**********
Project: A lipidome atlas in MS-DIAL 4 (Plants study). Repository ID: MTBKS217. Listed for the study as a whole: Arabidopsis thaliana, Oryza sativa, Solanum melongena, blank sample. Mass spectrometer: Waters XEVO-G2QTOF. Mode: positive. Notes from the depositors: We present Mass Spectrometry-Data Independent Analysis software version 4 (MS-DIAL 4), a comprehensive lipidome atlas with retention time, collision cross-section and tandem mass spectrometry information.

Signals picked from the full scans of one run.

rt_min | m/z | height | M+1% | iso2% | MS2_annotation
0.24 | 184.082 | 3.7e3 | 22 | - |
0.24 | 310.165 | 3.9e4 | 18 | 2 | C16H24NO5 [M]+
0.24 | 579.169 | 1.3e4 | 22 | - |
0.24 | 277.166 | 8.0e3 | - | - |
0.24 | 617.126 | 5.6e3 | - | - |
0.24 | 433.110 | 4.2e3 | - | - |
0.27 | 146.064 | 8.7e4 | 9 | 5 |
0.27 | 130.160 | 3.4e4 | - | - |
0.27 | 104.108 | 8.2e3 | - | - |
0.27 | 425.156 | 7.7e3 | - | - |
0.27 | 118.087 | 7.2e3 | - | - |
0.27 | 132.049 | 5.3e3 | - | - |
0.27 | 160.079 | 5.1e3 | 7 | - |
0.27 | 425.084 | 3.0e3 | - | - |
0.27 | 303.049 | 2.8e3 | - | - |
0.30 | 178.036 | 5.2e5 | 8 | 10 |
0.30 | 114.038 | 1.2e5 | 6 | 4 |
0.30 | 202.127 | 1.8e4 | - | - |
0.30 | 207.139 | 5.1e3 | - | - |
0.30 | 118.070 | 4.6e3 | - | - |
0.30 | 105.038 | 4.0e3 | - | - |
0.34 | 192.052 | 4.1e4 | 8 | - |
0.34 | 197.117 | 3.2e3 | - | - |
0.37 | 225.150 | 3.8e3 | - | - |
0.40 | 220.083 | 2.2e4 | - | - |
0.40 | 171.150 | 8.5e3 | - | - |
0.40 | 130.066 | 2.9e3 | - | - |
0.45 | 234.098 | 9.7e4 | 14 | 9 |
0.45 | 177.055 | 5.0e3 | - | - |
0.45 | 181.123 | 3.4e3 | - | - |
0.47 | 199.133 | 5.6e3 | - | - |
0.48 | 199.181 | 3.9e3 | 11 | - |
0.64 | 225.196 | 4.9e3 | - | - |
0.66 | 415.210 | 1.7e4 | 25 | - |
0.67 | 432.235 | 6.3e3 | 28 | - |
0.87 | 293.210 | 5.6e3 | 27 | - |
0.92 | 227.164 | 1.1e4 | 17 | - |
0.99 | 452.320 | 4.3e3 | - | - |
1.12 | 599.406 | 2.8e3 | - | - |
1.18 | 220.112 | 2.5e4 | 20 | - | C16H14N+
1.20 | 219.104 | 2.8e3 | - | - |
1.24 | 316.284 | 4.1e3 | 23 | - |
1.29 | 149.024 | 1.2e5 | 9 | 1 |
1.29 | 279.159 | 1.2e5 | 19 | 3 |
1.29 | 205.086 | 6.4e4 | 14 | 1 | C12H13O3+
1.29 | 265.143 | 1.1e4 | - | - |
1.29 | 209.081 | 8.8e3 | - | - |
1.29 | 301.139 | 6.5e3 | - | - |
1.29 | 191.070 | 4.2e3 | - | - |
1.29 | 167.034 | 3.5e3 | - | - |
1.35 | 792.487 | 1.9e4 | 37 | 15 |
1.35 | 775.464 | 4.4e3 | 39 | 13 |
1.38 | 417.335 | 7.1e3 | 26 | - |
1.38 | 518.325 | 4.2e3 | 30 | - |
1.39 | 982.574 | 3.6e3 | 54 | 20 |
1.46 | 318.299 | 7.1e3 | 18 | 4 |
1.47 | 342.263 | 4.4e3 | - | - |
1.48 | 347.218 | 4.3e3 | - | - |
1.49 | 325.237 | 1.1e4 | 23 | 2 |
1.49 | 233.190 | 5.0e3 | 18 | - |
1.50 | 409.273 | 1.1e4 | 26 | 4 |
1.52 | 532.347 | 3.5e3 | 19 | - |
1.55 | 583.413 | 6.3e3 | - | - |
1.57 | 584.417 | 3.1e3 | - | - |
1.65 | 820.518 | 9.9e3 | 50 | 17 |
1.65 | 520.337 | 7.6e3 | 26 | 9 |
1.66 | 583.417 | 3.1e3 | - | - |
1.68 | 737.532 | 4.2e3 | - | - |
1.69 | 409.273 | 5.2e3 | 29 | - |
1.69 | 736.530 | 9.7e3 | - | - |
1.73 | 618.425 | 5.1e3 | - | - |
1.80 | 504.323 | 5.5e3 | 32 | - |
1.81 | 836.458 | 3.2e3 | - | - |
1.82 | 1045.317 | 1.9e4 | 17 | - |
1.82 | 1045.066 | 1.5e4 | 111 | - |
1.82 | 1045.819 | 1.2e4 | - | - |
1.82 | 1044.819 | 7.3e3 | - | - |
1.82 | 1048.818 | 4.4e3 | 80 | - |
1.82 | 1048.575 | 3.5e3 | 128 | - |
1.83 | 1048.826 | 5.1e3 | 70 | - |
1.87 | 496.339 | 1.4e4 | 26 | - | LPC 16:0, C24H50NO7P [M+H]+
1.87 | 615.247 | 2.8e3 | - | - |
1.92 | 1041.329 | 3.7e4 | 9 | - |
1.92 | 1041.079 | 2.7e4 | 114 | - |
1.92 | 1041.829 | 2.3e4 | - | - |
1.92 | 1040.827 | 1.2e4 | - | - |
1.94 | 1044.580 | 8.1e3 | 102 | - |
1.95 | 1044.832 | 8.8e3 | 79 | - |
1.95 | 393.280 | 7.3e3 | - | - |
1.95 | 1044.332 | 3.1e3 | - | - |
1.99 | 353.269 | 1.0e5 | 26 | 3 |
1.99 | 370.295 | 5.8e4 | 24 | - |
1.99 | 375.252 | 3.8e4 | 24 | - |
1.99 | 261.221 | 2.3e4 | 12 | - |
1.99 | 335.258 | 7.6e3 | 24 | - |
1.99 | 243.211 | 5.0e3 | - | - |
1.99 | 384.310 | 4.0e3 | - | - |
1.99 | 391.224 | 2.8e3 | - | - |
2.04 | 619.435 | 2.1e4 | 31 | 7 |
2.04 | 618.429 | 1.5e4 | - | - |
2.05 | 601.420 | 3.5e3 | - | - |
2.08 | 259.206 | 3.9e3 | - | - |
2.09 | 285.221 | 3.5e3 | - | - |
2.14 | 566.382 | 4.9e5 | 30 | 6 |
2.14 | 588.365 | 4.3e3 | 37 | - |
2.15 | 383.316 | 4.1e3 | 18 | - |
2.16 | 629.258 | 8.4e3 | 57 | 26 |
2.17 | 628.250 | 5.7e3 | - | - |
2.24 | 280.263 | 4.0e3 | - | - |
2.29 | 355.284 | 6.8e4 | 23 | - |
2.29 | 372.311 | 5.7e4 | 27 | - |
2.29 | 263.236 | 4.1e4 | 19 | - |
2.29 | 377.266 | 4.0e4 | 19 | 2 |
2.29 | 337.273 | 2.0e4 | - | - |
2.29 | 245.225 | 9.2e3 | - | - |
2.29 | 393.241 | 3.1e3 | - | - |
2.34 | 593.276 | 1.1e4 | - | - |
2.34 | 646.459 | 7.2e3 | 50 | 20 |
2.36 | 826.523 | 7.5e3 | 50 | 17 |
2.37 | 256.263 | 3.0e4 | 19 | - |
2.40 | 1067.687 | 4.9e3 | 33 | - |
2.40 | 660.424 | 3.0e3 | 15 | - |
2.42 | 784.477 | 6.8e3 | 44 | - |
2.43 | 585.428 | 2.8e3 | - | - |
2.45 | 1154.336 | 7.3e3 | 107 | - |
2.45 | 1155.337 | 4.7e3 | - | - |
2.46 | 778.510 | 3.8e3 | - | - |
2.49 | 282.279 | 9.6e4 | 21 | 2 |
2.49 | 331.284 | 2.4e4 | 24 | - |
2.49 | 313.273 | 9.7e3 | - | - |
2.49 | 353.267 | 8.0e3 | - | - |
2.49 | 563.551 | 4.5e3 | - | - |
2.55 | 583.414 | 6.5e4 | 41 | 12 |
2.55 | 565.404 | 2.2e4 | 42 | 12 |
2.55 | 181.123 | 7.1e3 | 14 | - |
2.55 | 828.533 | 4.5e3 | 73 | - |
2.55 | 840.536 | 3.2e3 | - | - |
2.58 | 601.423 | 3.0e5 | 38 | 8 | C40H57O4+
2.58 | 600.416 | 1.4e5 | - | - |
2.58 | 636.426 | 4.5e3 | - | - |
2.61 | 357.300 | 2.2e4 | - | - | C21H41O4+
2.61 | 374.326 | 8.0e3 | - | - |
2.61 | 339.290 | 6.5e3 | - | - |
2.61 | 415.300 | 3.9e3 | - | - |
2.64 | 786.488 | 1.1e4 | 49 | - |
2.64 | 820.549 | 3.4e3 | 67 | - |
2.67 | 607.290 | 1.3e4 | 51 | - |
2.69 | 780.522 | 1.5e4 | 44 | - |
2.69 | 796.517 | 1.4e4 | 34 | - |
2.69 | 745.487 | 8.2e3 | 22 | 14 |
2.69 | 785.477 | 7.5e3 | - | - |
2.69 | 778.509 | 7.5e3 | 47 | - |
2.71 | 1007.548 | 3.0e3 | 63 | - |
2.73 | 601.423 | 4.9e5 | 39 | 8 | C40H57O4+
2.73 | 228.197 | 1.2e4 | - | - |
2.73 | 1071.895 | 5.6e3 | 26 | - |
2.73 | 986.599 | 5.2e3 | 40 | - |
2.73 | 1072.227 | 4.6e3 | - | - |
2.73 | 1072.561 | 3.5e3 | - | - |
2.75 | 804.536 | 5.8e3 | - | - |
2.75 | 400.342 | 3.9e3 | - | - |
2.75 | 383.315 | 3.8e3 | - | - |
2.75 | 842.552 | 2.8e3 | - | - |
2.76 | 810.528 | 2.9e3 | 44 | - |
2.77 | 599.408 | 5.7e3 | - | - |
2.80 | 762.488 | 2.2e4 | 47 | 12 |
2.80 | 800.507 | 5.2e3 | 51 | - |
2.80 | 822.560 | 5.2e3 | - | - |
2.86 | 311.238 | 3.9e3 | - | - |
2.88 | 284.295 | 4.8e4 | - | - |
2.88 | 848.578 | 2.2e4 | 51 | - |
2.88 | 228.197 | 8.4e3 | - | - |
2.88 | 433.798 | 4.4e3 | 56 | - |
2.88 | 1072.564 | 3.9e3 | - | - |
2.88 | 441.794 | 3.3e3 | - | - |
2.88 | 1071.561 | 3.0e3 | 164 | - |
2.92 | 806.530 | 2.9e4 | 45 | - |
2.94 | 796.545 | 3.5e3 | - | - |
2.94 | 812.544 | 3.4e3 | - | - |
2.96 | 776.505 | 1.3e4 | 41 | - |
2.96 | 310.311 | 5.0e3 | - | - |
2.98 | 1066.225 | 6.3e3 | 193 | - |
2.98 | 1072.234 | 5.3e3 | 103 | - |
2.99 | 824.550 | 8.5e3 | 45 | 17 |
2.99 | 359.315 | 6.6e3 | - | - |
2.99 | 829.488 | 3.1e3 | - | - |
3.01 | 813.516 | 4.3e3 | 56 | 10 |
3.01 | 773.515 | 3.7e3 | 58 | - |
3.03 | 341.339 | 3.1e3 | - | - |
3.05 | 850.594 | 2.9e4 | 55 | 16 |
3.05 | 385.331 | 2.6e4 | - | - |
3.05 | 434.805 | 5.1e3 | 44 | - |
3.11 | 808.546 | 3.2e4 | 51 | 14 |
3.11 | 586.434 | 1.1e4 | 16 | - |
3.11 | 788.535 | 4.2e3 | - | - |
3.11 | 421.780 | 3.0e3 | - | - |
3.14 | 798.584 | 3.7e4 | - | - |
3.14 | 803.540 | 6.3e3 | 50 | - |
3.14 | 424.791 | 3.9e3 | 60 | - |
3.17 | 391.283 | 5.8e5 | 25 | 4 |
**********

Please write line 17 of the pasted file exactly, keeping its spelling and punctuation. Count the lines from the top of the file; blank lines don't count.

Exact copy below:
0.27 | 425.084 | 3.0e3 | - | - |